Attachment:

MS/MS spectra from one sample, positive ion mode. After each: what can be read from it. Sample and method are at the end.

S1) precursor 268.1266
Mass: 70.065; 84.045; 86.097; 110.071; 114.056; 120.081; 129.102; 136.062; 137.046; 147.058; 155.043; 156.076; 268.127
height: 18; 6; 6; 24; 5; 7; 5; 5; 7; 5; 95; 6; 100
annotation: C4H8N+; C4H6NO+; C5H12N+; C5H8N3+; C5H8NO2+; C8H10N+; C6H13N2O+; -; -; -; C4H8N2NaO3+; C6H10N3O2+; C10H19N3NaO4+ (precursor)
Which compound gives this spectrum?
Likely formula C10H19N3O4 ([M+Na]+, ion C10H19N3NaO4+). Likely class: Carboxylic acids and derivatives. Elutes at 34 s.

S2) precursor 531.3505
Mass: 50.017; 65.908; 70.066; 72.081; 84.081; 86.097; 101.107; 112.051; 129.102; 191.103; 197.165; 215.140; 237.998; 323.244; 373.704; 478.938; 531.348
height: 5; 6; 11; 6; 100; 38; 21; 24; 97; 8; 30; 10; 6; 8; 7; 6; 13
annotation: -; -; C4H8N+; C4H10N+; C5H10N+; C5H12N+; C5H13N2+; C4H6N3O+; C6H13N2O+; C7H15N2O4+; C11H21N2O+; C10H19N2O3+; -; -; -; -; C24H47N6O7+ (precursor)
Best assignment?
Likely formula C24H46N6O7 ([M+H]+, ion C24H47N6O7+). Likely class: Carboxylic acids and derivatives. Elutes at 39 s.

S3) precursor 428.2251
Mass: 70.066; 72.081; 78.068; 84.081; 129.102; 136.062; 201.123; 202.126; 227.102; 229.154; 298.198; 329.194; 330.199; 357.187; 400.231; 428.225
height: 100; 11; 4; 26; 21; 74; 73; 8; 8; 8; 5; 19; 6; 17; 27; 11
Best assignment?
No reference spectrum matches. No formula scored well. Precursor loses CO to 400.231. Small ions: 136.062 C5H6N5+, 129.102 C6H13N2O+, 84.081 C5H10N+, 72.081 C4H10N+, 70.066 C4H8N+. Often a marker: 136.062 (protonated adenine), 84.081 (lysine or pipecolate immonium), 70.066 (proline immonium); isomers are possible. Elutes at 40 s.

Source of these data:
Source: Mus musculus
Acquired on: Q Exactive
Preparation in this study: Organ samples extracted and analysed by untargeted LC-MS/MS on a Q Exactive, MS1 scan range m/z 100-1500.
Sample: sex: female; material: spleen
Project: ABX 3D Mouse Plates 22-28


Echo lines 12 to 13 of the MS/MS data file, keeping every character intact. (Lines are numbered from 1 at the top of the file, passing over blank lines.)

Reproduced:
Best assignment?
Likely formula C24H46N6O7 ([M+H]+, ion C24H47N6O7+). Likely class: Carboxylic acids and derivatives. Elutes at 39 s.